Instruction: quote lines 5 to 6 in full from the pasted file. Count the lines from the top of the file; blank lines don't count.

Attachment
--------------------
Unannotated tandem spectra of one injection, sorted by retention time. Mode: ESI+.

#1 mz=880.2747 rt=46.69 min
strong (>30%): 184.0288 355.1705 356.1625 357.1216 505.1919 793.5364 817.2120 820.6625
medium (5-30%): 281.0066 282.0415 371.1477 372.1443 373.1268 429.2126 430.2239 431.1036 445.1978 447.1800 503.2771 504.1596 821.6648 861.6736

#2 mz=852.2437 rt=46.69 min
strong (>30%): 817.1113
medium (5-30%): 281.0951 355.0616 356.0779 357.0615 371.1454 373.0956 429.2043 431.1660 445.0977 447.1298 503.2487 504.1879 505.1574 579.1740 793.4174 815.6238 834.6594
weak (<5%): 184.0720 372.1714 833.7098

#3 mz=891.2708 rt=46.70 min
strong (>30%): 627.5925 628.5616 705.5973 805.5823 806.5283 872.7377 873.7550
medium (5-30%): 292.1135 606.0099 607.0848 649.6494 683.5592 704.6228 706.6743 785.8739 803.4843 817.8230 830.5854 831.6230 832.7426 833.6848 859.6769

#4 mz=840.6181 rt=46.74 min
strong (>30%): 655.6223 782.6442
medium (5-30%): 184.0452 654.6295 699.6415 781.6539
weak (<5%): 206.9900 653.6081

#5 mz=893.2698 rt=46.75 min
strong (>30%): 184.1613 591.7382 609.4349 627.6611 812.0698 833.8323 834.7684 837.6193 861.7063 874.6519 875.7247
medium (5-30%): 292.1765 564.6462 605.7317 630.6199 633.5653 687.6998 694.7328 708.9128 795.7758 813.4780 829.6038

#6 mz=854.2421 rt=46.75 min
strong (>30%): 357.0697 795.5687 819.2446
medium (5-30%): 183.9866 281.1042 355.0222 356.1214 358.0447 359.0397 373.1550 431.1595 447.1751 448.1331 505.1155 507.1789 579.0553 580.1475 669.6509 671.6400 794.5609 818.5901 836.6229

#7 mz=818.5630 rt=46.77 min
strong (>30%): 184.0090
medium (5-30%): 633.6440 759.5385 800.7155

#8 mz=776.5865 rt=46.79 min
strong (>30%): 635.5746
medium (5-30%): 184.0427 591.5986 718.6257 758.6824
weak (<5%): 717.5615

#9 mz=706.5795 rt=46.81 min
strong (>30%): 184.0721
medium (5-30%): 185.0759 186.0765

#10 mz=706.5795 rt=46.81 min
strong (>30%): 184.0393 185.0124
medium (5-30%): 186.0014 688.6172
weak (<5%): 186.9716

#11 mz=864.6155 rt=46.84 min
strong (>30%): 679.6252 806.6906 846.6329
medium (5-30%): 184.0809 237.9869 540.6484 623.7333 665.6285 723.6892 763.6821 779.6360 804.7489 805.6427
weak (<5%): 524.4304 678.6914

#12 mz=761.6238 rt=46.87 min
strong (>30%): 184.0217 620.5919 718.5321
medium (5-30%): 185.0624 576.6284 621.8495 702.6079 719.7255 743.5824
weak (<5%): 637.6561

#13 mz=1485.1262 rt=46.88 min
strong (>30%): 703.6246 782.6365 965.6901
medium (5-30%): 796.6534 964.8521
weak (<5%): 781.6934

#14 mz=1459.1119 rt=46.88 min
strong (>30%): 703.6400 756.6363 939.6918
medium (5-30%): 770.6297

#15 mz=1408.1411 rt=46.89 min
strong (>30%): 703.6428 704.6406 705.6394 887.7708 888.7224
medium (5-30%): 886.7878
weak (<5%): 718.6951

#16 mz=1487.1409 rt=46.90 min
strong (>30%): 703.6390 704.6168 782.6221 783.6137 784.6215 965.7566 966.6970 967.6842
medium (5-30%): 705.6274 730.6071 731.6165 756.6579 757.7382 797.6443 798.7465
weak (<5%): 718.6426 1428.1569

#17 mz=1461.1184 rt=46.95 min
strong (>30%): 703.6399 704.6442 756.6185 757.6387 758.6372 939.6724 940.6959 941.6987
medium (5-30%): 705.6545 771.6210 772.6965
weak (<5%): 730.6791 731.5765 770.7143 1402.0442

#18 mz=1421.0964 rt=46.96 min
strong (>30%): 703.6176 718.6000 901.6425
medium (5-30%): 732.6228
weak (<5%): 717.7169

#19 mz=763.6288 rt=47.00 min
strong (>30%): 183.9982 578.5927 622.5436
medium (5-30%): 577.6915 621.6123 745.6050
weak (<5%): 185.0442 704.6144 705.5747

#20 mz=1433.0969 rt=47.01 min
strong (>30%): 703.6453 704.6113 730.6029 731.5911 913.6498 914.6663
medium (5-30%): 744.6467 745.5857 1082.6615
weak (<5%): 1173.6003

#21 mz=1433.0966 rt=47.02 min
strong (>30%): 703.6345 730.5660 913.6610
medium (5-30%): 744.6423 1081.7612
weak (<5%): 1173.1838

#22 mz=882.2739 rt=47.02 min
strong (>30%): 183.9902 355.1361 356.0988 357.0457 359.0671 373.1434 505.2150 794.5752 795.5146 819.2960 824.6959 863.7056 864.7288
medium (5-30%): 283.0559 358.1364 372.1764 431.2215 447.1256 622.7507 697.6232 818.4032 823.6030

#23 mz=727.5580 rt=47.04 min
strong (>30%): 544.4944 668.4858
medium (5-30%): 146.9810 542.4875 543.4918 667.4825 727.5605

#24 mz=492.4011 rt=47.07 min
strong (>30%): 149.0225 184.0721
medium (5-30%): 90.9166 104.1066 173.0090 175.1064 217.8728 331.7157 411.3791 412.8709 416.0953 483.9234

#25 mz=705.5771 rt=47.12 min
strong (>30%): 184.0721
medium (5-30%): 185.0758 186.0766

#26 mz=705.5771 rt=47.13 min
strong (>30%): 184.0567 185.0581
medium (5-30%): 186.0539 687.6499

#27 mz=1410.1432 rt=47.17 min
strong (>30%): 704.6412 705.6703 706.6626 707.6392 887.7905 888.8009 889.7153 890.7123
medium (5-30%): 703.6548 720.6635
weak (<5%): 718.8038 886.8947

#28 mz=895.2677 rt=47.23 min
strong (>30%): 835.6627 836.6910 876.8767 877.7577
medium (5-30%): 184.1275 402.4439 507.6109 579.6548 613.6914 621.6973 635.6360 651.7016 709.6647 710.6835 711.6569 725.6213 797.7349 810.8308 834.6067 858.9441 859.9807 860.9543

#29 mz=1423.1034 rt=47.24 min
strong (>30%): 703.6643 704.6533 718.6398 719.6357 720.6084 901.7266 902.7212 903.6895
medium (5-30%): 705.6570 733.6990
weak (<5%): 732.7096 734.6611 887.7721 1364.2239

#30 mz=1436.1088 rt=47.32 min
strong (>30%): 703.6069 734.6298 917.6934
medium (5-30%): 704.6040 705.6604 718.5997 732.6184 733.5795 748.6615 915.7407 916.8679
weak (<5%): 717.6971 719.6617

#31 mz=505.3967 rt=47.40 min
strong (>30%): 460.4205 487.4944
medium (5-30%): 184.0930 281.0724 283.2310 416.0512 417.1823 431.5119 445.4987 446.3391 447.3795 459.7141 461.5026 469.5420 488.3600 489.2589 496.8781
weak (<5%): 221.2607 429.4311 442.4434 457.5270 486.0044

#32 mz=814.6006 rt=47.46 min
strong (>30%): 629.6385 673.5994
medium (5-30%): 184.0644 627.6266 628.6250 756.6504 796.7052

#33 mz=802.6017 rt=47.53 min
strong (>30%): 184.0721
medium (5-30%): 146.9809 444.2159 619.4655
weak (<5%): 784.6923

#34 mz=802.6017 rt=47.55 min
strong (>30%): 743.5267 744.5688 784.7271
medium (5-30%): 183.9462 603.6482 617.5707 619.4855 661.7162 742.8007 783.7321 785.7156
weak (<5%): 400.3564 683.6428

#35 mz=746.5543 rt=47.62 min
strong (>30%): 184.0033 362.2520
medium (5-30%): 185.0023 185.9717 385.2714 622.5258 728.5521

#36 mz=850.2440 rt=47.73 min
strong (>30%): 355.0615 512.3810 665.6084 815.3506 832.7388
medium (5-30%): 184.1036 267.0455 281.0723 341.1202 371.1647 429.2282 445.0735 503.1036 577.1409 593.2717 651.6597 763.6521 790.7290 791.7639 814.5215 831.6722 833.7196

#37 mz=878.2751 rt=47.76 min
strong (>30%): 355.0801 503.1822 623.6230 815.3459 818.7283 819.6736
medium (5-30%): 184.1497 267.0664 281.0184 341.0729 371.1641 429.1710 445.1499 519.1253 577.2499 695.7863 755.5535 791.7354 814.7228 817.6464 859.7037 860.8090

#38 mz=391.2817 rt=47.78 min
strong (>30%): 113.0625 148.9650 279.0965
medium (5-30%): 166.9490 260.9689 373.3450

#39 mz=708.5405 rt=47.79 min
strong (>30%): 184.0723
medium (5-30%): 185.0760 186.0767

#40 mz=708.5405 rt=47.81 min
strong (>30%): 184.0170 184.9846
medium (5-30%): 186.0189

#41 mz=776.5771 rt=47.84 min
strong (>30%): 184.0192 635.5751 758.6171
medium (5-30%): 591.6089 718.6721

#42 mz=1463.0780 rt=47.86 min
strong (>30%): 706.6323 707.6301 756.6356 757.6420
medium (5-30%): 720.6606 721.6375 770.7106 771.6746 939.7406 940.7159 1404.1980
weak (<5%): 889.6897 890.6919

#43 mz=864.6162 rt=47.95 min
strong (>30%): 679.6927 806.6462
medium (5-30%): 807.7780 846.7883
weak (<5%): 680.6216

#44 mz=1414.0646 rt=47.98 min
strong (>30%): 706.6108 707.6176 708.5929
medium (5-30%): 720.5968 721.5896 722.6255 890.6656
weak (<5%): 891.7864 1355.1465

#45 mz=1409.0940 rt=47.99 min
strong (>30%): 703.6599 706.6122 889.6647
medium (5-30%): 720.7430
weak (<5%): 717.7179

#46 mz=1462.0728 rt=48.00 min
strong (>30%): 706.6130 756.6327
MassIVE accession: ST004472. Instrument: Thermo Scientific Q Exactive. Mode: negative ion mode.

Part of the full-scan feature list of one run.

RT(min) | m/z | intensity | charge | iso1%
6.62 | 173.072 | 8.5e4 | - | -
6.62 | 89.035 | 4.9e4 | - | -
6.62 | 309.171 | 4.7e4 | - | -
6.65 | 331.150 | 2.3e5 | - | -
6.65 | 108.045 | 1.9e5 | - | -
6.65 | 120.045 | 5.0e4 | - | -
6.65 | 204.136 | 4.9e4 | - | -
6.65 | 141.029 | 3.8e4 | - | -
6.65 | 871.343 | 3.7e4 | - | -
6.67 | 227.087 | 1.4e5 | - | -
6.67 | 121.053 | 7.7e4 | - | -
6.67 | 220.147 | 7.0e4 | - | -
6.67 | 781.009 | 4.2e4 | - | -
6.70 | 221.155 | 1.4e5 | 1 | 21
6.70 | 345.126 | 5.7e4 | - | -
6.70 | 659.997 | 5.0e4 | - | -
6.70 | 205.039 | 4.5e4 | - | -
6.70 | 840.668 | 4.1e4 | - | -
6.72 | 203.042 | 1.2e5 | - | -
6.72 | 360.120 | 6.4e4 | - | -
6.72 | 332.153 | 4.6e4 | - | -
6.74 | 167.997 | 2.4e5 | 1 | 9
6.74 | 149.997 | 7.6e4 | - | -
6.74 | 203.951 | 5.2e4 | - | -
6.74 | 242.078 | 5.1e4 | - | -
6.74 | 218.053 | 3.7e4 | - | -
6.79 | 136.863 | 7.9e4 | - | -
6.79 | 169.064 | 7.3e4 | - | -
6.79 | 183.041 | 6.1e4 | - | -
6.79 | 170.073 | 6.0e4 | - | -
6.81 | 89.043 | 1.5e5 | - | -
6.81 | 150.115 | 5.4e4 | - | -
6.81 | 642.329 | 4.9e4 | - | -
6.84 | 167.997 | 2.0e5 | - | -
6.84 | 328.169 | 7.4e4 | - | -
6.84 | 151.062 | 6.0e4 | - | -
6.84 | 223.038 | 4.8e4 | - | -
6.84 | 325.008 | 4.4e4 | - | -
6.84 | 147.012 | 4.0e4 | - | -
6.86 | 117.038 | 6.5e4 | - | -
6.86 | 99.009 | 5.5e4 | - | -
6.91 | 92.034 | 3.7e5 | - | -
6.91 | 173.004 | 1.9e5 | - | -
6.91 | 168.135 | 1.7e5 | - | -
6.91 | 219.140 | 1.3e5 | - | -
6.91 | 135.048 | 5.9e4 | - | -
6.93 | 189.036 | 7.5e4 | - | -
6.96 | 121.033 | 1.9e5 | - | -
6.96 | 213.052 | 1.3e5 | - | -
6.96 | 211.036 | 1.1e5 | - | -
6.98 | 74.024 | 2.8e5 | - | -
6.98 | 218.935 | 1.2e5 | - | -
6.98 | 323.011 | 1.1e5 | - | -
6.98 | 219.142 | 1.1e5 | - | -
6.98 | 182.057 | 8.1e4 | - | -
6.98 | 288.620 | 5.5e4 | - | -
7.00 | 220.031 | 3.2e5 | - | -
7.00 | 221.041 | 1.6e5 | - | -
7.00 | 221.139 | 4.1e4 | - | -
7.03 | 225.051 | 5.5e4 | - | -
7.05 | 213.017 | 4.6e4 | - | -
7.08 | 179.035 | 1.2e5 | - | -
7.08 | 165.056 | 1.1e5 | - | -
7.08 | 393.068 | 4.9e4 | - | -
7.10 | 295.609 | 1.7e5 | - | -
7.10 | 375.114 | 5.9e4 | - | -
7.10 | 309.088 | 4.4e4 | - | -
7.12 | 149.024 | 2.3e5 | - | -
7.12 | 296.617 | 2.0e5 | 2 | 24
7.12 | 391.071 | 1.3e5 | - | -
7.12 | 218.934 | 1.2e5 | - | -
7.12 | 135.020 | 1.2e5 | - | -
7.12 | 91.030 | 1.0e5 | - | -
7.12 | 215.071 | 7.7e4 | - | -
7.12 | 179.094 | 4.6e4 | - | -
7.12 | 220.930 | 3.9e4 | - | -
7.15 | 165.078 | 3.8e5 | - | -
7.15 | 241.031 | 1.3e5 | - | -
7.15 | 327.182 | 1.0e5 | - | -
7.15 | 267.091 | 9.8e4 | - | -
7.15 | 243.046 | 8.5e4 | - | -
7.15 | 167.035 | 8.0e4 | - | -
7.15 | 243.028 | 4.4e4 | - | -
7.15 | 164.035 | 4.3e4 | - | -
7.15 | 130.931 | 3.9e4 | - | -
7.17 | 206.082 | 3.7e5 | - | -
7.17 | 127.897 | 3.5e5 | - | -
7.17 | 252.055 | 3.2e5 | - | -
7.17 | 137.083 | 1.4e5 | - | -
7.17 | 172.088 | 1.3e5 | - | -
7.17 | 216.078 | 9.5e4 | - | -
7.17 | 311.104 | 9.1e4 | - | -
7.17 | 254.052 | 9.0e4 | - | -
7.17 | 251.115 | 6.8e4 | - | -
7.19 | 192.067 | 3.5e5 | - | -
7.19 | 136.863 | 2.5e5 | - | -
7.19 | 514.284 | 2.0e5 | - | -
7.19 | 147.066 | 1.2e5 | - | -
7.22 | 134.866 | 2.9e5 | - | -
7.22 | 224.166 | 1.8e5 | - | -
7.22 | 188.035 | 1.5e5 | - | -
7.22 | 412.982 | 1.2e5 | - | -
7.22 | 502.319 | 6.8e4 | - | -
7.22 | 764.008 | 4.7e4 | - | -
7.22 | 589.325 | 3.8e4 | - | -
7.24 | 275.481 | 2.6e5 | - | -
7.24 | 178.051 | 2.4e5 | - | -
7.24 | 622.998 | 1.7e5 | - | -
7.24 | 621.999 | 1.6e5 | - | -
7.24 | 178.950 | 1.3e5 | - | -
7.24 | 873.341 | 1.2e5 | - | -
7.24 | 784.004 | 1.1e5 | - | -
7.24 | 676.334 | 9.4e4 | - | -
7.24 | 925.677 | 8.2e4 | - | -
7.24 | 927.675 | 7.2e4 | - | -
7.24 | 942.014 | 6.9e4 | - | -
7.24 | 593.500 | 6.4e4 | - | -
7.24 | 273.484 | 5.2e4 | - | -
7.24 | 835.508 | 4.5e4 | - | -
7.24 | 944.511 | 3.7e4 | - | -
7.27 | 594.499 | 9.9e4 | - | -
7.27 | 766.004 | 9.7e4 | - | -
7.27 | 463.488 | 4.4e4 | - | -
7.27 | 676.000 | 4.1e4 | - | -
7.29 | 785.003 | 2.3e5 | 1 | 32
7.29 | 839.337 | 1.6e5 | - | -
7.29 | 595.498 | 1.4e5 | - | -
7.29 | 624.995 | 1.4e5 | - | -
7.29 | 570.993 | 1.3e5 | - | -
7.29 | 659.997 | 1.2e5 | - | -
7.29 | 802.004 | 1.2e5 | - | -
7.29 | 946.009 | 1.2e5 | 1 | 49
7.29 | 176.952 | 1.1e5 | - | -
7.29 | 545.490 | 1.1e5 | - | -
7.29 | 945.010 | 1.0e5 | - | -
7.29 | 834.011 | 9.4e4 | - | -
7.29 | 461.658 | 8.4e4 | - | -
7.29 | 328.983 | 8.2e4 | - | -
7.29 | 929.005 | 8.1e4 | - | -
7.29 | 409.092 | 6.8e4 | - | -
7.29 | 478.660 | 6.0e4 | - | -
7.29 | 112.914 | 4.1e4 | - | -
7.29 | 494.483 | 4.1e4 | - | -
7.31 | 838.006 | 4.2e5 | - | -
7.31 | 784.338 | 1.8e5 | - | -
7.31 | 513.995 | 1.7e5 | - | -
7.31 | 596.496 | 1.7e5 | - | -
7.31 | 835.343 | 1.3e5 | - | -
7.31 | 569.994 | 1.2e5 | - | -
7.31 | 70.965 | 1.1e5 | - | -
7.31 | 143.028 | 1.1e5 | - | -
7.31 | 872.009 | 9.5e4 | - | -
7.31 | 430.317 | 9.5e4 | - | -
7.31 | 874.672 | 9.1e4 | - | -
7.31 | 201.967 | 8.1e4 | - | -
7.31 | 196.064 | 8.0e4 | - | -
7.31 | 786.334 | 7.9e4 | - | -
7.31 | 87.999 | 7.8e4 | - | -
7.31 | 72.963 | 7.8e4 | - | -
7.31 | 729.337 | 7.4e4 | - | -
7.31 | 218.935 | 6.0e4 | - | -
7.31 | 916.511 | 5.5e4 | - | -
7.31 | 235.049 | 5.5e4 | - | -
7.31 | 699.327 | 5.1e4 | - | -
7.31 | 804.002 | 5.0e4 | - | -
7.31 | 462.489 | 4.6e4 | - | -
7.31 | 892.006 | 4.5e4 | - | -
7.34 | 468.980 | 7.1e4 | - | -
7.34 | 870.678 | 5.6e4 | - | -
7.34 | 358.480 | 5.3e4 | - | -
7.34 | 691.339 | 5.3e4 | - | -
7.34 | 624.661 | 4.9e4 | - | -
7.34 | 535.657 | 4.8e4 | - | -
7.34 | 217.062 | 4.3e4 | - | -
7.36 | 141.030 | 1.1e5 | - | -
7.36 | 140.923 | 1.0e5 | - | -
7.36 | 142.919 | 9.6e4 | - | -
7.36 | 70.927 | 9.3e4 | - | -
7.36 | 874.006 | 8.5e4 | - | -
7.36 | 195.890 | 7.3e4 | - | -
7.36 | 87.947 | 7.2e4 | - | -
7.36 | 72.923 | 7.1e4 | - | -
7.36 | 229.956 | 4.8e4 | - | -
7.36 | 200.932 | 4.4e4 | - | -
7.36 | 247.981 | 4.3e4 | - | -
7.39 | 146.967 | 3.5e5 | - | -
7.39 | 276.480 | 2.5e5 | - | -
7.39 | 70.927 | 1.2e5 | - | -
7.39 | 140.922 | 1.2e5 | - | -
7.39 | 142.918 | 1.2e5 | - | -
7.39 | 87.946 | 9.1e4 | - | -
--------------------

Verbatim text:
#2 mz=852.2437 rt=46.69 min
strong (>30%): 817.1113